Restaurant Regulars Can Count on Being Served, Royally
By Yvonne M. Jones
Published March 5, 2006
If you’re one of the many people waiting to be seated during the always-bustling Sunday brunch at Figs, gazing at the one empty table smack in the center of the window might just drive you mad.
But don’t complain to owner Mustapha Rouissiya, owner of the Fairmount BYOB. He’s holding that spot for some very special people – and he doesn’t listen to hungry customers who petition the staff to open it up.
“I can’t help it,” he says unapologetically. “I have to save it for two of my favorite regulars.”
If you’ve always had the nagging suspicion that habitual patrons at your favorite restaurant get treated a little better than others, well – you’re right.
Beloved customers can garner free drinks, desserts, their pick of seating, free previews of new dishes the kitchen is working on, wait-list upgrades, dishes that haven’t been on the menu for months or even years, and more. Plus, there’s an ego boost that comes with walking into a restaurant and ordering “the usual.”
But it takes more than visiting your favorite eatery repeatedly to get the fringe benefits of being a die-hard patron, local restaurateurs and staffers say.
Not surprisingly, the quickest way to the staff’s heart is with a little extra green.
“Big tips always help,” says Amanda Congar, a waitress at Zocalo, a West Philadelphia restaurant serving contemporary Mexican cuisine.
“Tip more than the standard 15 percent and you’ve definitely got my attention,” she says, noting that some of her regulars often tip about 25 percent. “One generous tip probably gets you the recognition and devotion equivalent of four or five visits from a so-so tipper.”
A married couple who returned to Figs to take photos celebrating the anniversary of their first date there didn’t tip or even dine that night. But they had the right idea.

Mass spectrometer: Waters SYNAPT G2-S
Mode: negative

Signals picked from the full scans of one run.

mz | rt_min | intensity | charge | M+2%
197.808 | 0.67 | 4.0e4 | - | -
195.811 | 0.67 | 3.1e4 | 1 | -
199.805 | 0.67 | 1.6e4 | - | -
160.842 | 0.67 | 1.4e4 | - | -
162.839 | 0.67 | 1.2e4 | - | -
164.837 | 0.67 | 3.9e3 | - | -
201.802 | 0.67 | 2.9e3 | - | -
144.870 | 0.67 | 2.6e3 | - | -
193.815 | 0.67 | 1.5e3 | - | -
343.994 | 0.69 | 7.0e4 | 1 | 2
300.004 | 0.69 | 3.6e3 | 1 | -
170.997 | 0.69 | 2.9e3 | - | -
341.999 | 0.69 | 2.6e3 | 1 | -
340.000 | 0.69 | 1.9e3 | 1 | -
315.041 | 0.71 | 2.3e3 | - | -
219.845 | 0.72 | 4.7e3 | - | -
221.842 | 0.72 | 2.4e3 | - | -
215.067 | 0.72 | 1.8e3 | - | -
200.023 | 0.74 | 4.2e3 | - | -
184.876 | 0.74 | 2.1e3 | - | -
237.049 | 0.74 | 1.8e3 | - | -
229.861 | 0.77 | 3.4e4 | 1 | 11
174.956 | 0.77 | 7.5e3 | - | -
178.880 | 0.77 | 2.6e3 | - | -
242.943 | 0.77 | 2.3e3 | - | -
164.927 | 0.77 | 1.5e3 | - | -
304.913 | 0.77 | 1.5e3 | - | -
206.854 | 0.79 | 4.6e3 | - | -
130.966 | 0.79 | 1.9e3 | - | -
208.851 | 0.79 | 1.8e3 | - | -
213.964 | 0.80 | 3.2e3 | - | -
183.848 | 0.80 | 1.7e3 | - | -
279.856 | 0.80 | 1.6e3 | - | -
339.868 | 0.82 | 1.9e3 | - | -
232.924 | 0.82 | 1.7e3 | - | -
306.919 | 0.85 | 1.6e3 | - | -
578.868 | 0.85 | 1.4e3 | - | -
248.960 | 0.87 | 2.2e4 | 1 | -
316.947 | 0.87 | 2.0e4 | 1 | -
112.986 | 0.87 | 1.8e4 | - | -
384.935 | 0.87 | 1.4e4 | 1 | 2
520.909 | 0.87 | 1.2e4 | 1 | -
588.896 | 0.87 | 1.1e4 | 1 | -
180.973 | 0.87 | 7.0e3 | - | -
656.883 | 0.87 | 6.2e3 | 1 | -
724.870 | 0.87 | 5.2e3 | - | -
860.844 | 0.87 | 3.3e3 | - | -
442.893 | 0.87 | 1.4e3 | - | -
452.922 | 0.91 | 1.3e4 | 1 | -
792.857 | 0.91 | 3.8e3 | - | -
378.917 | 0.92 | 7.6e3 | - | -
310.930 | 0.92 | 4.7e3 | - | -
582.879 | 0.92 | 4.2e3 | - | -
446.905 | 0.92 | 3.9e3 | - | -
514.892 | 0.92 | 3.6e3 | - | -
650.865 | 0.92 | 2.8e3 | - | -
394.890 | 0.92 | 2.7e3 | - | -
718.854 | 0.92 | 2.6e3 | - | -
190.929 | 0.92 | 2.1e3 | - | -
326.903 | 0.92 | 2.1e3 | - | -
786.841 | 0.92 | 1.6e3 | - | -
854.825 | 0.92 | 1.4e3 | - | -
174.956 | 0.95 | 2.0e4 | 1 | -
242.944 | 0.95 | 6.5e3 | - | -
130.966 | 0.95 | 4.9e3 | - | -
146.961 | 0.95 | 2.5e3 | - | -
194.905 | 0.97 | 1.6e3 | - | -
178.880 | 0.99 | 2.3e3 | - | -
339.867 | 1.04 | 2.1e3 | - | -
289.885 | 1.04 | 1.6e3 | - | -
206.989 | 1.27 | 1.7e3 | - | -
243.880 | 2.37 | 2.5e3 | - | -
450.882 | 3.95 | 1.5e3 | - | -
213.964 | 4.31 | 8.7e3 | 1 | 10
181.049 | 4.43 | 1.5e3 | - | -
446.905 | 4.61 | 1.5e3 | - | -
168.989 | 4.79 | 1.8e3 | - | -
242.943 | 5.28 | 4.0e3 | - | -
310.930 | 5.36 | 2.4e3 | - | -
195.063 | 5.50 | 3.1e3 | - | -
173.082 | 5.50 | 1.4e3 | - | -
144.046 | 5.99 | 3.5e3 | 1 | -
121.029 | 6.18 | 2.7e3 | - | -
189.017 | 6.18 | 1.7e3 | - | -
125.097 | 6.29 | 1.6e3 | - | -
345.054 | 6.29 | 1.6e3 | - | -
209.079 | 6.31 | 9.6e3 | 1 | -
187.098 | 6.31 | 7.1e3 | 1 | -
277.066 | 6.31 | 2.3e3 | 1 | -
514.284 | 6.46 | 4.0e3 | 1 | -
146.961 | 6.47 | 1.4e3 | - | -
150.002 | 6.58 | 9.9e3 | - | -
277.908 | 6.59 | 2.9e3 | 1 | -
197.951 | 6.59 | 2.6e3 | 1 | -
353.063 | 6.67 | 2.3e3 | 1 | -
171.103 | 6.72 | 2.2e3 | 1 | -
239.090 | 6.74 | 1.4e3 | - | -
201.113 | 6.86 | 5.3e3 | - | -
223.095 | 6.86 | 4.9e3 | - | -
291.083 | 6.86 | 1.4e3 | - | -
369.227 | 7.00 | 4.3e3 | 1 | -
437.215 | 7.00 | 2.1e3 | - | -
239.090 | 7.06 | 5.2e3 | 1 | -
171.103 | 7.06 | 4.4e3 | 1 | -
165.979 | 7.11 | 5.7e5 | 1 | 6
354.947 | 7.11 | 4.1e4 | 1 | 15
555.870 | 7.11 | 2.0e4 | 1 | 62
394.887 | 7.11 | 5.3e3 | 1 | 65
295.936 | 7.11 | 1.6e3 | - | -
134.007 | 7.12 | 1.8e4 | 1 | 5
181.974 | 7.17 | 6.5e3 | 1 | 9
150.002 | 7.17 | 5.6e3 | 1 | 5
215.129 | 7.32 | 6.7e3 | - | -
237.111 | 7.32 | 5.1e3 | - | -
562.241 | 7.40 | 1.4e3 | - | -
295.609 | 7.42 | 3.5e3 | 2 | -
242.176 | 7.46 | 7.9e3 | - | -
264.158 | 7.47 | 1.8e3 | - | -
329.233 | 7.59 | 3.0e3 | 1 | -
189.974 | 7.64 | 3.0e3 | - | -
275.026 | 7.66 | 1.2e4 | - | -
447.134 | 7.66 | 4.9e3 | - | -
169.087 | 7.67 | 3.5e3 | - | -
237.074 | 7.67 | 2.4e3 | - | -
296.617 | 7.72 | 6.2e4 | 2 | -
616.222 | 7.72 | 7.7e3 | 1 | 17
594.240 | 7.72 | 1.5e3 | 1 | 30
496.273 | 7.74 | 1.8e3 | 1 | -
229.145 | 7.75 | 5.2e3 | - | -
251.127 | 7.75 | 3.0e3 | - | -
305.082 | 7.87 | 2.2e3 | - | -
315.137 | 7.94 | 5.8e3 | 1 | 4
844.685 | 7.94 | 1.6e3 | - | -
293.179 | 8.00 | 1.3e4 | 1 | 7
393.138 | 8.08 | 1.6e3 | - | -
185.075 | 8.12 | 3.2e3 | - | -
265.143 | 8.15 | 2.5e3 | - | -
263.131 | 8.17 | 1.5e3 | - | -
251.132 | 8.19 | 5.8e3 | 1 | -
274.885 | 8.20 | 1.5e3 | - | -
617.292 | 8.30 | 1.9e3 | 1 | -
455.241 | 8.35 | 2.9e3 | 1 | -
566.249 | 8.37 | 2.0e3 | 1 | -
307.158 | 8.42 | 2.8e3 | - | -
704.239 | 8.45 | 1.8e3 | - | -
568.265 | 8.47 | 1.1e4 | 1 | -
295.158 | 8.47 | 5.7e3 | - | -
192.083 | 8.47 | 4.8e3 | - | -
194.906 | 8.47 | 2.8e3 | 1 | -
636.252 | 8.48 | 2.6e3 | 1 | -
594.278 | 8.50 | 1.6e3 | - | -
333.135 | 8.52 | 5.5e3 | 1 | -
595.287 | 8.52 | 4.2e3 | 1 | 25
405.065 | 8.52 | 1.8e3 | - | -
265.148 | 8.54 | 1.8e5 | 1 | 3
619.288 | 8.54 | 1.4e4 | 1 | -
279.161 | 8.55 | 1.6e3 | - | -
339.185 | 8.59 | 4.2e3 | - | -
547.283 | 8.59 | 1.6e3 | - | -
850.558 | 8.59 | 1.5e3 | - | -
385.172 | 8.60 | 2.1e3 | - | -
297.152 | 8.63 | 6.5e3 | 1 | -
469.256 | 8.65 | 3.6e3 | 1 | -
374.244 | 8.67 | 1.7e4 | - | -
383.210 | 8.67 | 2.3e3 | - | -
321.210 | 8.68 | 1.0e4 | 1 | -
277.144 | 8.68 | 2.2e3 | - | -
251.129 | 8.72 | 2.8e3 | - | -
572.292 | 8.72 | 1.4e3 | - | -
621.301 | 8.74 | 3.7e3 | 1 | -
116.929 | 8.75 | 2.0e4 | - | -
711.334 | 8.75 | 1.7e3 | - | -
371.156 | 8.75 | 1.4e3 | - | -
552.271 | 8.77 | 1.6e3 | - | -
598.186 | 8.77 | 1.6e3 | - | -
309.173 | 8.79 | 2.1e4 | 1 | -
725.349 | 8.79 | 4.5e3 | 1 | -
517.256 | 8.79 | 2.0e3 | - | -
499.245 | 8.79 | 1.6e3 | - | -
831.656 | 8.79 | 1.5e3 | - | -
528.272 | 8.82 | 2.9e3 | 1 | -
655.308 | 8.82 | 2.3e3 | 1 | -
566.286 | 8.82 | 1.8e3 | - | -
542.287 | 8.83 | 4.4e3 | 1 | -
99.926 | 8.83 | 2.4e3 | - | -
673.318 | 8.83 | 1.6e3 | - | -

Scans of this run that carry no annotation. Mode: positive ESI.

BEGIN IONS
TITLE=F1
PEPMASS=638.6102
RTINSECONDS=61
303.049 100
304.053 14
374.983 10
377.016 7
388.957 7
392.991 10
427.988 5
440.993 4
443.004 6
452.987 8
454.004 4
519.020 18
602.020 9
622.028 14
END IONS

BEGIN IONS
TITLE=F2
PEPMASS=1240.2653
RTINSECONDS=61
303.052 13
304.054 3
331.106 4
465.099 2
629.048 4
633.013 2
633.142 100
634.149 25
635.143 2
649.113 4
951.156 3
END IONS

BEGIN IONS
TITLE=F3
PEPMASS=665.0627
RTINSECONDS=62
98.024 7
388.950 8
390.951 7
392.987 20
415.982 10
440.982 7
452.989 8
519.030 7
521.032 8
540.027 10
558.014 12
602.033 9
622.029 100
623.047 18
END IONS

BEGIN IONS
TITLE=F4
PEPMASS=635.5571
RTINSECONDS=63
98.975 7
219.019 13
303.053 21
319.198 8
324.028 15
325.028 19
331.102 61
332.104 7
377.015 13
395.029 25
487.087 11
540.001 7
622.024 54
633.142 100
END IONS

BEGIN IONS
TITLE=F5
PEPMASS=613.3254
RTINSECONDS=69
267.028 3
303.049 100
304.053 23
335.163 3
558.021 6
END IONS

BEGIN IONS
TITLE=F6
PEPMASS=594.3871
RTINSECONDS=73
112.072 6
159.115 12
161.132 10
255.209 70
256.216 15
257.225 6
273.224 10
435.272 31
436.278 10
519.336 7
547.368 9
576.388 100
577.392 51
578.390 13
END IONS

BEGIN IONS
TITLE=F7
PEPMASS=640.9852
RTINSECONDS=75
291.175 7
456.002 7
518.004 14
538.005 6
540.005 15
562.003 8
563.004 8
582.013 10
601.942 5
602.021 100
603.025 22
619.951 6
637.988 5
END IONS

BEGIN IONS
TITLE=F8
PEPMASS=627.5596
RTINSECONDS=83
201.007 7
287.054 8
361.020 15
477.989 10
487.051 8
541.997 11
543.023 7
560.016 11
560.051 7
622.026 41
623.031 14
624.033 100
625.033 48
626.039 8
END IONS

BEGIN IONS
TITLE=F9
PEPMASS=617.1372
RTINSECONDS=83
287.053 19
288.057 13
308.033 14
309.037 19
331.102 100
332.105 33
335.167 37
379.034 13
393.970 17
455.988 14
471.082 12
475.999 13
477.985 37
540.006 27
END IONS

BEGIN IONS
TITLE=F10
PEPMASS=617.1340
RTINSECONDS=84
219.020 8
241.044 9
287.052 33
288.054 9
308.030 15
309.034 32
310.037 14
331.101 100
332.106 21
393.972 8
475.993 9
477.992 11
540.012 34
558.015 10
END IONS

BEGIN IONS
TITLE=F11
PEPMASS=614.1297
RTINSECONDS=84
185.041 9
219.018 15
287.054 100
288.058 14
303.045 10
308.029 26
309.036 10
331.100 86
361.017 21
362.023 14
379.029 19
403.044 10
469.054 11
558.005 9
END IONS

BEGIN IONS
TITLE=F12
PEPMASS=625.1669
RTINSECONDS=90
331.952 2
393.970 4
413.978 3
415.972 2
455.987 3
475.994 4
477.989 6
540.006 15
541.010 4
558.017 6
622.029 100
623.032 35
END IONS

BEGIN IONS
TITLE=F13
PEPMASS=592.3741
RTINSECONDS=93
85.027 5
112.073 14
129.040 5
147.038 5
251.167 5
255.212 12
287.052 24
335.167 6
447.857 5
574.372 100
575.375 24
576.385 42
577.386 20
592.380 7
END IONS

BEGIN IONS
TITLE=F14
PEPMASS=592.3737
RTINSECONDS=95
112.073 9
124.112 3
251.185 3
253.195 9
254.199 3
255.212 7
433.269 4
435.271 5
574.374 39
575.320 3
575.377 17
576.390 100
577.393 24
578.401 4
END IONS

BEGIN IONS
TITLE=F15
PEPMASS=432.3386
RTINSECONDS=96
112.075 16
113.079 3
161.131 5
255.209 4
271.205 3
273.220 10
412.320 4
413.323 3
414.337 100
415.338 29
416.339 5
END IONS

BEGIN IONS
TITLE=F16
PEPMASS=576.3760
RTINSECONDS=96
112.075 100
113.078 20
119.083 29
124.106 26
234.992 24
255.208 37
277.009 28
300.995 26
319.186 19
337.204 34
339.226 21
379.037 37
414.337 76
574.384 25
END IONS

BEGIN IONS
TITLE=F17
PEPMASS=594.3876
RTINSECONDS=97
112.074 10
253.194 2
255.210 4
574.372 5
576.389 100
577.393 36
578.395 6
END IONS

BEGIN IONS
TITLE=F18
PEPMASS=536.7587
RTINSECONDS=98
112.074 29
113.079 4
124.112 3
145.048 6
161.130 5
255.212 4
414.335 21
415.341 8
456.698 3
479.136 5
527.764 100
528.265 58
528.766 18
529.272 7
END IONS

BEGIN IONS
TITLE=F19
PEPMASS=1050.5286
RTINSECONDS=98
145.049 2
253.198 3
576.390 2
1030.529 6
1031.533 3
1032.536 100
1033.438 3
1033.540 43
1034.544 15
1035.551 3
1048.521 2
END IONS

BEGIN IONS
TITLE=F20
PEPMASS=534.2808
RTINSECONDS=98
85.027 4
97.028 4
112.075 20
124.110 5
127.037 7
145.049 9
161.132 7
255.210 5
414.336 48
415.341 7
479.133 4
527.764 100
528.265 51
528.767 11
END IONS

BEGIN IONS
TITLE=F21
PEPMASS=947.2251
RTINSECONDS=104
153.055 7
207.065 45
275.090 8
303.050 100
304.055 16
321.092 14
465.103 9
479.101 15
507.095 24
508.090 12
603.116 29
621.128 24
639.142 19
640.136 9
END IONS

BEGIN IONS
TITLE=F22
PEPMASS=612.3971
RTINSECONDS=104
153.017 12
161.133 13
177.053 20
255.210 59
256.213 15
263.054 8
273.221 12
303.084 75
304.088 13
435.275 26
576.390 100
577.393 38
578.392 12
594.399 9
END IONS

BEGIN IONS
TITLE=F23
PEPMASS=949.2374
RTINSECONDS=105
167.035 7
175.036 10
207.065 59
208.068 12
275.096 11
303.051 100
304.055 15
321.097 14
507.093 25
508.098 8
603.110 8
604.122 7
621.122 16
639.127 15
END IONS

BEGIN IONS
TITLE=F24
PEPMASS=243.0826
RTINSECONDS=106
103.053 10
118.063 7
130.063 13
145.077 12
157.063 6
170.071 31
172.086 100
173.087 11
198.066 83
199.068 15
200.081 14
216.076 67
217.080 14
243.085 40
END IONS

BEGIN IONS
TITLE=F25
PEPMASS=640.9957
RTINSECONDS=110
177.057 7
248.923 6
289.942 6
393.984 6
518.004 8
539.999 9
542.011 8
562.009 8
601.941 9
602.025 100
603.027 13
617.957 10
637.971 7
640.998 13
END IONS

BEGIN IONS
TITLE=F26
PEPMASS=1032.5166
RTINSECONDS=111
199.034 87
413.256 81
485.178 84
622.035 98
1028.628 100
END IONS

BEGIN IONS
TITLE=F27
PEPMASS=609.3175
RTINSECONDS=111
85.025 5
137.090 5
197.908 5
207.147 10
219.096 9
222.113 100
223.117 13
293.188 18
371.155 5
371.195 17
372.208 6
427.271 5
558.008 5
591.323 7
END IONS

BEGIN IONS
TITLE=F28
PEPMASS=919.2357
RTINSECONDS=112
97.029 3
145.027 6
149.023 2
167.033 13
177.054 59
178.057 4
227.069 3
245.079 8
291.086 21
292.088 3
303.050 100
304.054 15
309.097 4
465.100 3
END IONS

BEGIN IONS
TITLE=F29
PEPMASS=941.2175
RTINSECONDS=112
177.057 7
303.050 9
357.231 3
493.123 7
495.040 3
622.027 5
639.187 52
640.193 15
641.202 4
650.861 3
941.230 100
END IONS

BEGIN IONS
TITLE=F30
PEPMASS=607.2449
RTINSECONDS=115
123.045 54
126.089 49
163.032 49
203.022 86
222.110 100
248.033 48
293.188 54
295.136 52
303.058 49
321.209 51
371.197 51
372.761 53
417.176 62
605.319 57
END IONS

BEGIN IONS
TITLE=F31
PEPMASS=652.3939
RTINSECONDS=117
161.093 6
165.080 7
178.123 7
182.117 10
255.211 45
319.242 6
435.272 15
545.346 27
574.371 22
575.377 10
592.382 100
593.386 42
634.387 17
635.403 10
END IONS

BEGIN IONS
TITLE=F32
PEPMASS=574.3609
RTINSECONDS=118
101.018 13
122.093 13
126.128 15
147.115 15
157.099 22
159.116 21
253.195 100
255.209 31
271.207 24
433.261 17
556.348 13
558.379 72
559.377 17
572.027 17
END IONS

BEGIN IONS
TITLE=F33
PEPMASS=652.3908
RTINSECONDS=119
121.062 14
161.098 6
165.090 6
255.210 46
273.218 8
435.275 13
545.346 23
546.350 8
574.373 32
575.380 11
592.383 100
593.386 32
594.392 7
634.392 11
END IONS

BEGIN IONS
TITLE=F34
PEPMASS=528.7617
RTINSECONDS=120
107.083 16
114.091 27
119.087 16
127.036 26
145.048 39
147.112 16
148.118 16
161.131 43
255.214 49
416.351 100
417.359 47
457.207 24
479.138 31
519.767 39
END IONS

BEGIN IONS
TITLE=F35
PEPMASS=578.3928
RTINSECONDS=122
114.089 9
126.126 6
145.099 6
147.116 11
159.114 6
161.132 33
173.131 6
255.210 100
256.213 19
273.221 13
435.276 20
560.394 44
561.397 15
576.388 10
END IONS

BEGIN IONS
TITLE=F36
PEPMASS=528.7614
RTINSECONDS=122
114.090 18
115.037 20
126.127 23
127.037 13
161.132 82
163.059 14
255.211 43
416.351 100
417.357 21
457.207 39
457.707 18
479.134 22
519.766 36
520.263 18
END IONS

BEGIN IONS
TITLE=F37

“I can’t help but be deeply flattered when my customers choose to spend a special occasion like an anniversary, a birthday, or a graduation here,” says Rouissiya. “They’re telling me Figs is a special part of their lives, and you can bet I’ll be on the alert for ways to reciprocate when they come back.”
Ian Moroney, chef and co-owner of Pumpkin in the Graduate Hospital area, will never forget the regular who went far beyond flattery just a few months after the Mediterranean restaurant opened.
“We were short-staffed that night, and a little stressed because we were getting dishes out by the skin of our teeth,” remembers Moroney. Things became tense in their tiny visible kitchen.
Suddenly, relief appeared from the dining room, in the form of a regular named John.
“He washed his hands, and just started prepping, chopping, basically pitching in to do everything we needed to be done in the kitchen that night. He pitched in here for the next week or so,” Moroney said.
“There’s no Pumpkin Hall of Fame, but if there were, he’d probably be in it.”
Sarah Johnson, who owns Majolica in Phoenixville with husband and chef Andrew Deery, says that adventurous eaters take the express train to the chef’s heart.